‘Tis the Season – for Winter Sounds in West Hollywood



The season has arrived – for holidays, the winter solstice, gift-buying frenzies, but best of all, for Winter Sounds, the city of West Hollywood’s free indoor concert series.

This year, three Saturday evening concerts are on tap, beginning this weekend, on December 2nd, with the smooth sounds of Jennifer Leitham and her holiday jazz show.  A world-renowned jazz bassist, composer, and vocalist, Leitham has played on upwards of 140 albums, including ten of her own. She’s performed with Mel Torme, Doc Severinsen, Peggy Lee, and k.d. lang, among others, and is the subject of  the award-winning film I Stand Corrected, a documentary about her public gender transition from John to Jennifer. At Winter Sounds, she’ll perform both warm holiday classics and standards.

Come January, when the holiday rush has settled down, listeners will have something to “hear” forward to – Paris Chansons French and Russian classics, on January 20th.  Los Angeles’ premiere French and international band, Paris Chansons offers original renditions of favorites from Aznavour, Brel, Dassin, Piaf and Montand, as well as songs by contemporary artists including Zax.  Their exhilarating performances feature four multilingual singers and keyboard, violin, bass, guitar, and drums . Along with international classics, traditional jazz standards will be on tap as Paris Chansons leads listeners on a global journey that may make you want to get up and dance. 

And February 17th, enjoy the American jazz standards of the Peter Kavanaugh Quartet.  A guitarist, bandleader and composer, Kavanaugh interprets jazz standards and popular American songs with a smoothly sophisticated take that’s infused with West Coast jazz. His upbeat sound features electric guitar and vibraphone as he transports listeners to the leisurely swing of post-war, mid-century-modern Southern California, and adds in unexpected thrills like Bossa Nova, blues, bop, and gypsy jazz.

Winter Sounds 2018 graphic

The concerts each begin at 5 p.m., offering an hour and fifteen minutes of scintillating sounds. All concerts are held at the West Hollywood Park Public Meeting Room/City Council Chambers at the West Hollywood Library; seating is first come, first served. 

The Library is located at 625 N. San Vicente Blvd. Free validated parking is available for the multi-story parking structure adjacent to the library.

Winter Sounds is sponsored by the City of West Hollywood’s WeHo Arts program.  Click here for an online listing of the 2017-2018 Winter Sounds concerts.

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A New Kind of “Drive-In” Movie: Site-Specific Billboard Installations on Sunset Strip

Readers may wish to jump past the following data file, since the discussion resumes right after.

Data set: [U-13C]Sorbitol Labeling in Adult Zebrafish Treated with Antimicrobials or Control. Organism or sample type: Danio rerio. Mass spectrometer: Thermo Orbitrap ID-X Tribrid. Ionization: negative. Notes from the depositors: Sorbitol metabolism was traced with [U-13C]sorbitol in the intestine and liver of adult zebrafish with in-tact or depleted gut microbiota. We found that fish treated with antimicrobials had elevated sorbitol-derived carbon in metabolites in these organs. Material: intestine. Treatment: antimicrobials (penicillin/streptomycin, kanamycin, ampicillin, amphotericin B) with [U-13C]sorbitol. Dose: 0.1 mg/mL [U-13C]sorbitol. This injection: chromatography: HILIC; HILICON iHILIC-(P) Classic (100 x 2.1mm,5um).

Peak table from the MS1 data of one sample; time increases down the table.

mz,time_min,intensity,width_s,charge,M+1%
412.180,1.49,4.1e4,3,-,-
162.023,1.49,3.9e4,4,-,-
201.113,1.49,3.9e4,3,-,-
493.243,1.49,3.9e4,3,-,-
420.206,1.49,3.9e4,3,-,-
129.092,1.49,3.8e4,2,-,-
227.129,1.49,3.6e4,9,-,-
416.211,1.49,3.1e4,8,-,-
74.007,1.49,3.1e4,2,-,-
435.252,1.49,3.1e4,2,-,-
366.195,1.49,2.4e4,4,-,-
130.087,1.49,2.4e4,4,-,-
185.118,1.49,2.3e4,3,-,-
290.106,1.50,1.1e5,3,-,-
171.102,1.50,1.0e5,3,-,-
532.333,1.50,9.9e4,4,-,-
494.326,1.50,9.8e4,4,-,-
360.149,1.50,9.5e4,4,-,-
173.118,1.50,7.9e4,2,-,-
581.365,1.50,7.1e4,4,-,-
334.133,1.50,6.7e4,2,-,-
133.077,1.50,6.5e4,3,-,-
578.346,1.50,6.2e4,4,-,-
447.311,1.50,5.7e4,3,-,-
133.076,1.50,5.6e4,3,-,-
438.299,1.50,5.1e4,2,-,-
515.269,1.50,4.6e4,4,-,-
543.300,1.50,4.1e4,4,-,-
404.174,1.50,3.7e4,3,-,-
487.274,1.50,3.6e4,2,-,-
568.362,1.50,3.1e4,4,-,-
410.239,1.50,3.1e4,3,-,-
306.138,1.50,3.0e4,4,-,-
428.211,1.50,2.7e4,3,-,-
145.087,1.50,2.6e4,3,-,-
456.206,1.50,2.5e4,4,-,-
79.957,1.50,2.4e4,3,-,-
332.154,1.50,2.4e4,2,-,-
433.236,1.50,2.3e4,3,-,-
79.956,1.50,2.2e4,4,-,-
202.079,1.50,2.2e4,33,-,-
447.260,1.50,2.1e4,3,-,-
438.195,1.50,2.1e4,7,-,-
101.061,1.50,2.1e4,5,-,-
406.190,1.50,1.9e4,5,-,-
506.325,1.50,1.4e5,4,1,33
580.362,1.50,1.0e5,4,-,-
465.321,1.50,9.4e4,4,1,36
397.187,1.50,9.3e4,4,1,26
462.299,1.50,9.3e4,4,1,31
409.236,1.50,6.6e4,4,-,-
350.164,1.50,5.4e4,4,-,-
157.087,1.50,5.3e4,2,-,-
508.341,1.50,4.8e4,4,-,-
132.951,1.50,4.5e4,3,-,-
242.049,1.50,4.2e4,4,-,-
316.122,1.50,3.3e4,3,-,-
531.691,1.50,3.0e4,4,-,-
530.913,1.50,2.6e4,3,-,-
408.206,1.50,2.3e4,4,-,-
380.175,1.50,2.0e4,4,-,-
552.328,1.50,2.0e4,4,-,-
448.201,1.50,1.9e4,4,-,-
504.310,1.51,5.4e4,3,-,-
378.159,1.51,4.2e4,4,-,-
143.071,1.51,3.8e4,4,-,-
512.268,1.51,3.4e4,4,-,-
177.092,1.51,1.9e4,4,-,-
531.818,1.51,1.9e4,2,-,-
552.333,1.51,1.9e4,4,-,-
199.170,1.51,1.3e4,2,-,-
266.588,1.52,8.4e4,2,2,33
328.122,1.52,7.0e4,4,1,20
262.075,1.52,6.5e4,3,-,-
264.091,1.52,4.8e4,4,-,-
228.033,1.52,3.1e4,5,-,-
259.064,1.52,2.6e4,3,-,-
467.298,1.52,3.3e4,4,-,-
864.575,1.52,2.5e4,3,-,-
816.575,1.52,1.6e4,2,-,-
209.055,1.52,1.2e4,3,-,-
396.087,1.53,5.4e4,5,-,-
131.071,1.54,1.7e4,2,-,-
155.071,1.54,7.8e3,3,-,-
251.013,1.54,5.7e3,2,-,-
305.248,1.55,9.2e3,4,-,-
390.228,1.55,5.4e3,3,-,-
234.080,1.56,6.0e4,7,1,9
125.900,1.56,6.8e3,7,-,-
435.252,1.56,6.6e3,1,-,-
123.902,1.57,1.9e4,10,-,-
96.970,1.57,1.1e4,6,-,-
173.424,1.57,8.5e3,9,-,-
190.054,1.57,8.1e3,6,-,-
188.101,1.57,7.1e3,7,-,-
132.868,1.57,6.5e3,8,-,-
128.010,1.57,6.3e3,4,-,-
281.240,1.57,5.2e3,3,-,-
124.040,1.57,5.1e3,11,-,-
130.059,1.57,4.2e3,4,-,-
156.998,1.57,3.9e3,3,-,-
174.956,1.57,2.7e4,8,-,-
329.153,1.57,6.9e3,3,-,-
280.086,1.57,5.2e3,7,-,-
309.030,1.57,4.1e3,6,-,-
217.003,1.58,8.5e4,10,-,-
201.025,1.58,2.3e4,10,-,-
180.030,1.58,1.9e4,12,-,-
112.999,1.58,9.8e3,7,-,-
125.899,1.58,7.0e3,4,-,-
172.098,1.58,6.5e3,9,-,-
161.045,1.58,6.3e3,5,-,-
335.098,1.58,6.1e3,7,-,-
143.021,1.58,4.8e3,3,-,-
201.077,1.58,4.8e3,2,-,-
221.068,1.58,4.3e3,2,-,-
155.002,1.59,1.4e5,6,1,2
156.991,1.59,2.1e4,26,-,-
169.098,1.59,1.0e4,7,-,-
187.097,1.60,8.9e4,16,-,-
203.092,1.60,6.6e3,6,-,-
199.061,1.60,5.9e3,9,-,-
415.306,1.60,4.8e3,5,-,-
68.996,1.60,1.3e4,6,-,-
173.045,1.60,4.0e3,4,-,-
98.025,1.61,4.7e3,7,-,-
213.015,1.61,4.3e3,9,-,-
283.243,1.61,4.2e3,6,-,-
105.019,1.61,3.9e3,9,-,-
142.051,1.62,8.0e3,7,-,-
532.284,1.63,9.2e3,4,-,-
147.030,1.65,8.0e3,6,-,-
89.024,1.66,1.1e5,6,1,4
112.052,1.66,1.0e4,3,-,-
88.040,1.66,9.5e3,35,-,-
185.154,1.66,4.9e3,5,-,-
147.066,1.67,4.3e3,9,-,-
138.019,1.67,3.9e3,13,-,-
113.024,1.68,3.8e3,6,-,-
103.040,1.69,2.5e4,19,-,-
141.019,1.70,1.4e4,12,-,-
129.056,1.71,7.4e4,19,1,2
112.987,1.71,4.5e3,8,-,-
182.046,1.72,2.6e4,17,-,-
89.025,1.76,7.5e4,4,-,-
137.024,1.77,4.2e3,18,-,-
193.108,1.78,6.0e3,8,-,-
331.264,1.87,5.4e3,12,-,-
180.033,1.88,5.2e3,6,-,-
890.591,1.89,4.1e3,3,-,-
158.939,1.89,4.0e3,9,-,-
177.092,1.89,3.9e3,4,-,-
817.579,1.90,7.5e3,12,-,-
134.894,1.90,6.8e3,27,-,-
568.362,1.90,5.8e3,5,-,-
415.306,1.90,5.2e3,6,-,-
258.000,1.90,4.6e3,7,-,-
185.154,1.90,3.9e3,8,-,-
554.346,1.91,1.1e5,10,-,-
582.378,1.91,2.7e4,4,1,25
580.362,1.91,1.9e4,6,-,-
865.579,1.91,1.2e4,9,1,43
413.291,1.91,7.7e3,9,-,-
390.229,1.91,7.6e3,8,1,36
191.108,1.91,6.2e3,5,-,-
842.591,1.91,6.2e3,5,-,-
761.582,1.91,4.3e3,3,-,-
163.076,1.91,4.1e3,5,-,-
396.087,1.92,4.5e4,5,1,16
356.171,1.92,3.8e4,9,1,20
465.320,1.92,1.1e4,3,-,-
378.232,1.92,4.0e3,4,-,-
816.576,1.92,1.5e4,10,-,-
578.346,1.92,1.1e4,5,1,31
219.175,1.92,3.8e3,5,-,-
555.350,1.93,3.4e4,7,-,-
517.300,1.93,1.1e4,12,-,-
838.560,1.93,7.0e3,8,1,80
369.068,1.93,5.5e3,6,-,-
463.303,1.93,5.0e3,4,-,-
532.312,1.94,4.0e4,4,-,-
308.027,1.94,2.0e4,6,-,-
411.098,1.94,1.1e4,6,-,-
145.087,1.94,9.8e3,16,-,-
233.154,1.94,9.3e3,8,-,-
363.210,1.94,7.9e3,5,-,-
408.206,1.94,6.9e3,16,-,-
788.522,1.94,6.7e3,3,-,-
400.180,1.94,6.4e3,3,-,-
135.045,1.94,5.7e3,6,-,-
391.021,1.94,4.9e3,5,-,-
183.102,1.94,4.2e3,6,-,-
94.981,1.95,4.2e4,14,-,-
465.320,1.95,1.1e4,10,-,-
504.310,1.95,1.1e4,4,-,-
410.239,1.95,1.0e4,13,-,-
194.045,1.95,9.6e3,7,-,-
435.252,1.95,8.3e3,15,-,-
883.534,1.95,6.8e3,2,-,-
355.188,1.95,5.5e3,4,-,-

Driving down the Sunset Strip, the billboards have always been eye-catching, featuring product advertisements, premiering Hollywood films, even the iconic self-homage of Angelyne. But the City of West Hollywood has taken Sunset Strip billboards to a new level with their site-specific digital billboard project, part of a continuing partnership with curator Jessica Rich and their “Art on the Outside” program.

Through the program, which provides an ongoing initiative to present original and experimental visual content, viewers will find two fiveting films, Alison O’Daniel’s “The Tuba Thieves (Variations)” and Basma Alsharif’s take on “Democracy.”

These outdoor showings are made possible through an agreement between the City of West Hollywood and the owners of the screens. Featuring 13 minutes of artistic content each hour, both sites are curated with Jessica Rich through the IF Innovation Foundation Los Angeles, a new non-profit arts organization helmed by IFLA founder Lauri Firstenberg.

Both films screen through December 31st, and IFLA plans to continue an artistic vision for both locations after that date, seeking to place “remarkable time-based work in the cityscape…to support experimental interventions that respond to the complexities of urban space.” IFLA founder Lauri Firstenberg strongly believes that artists have the ability to occupy, contest, and play with the boundaries and use of public space, challenging preconceived ideas about what art is and where it belongs. “By placing provocative work along the most traveled thoroughfare in Los Angeles, there is a far-reaching impact on viewers across the city.”


Alison O’Daniel’s “The Tuba Thieves (Variations) is viewed on tandem, 2-channel digital billboard screens at 9039 Sunset Blvd., on the facade of the 1OAK nightclub. O’Daniel is a visual artist and filmmaker who works across sound, narrative, sculpture, installation, and performance platforms.

Here, her work is made up of a series of eight separate 64-second videos commissioned by IFLA for this Art on the Outside project. The films play on both screens simultaneously, in tandem, and in various combinations.

The works are excerpts from O’Daniel’s riveting feature film project, “The Tuba Thieves,” which was created following a series of tuba robberies in Los Angeles schools. The film connects the story of a deaf drummer with that of the students, band directors, and larger school communities who are forced to accept missing sound following the tuba thefts. O’Daniel is herself hearing-impaired, and she believes that because of this, her own mind fills in hearing gaps when they occur. While she has experienced frustrations, she’s also discovered a supreme sensitivity to sound. Her original film plays on a conceptual audio score, and converges her private experiences and performed sequences into one narrative.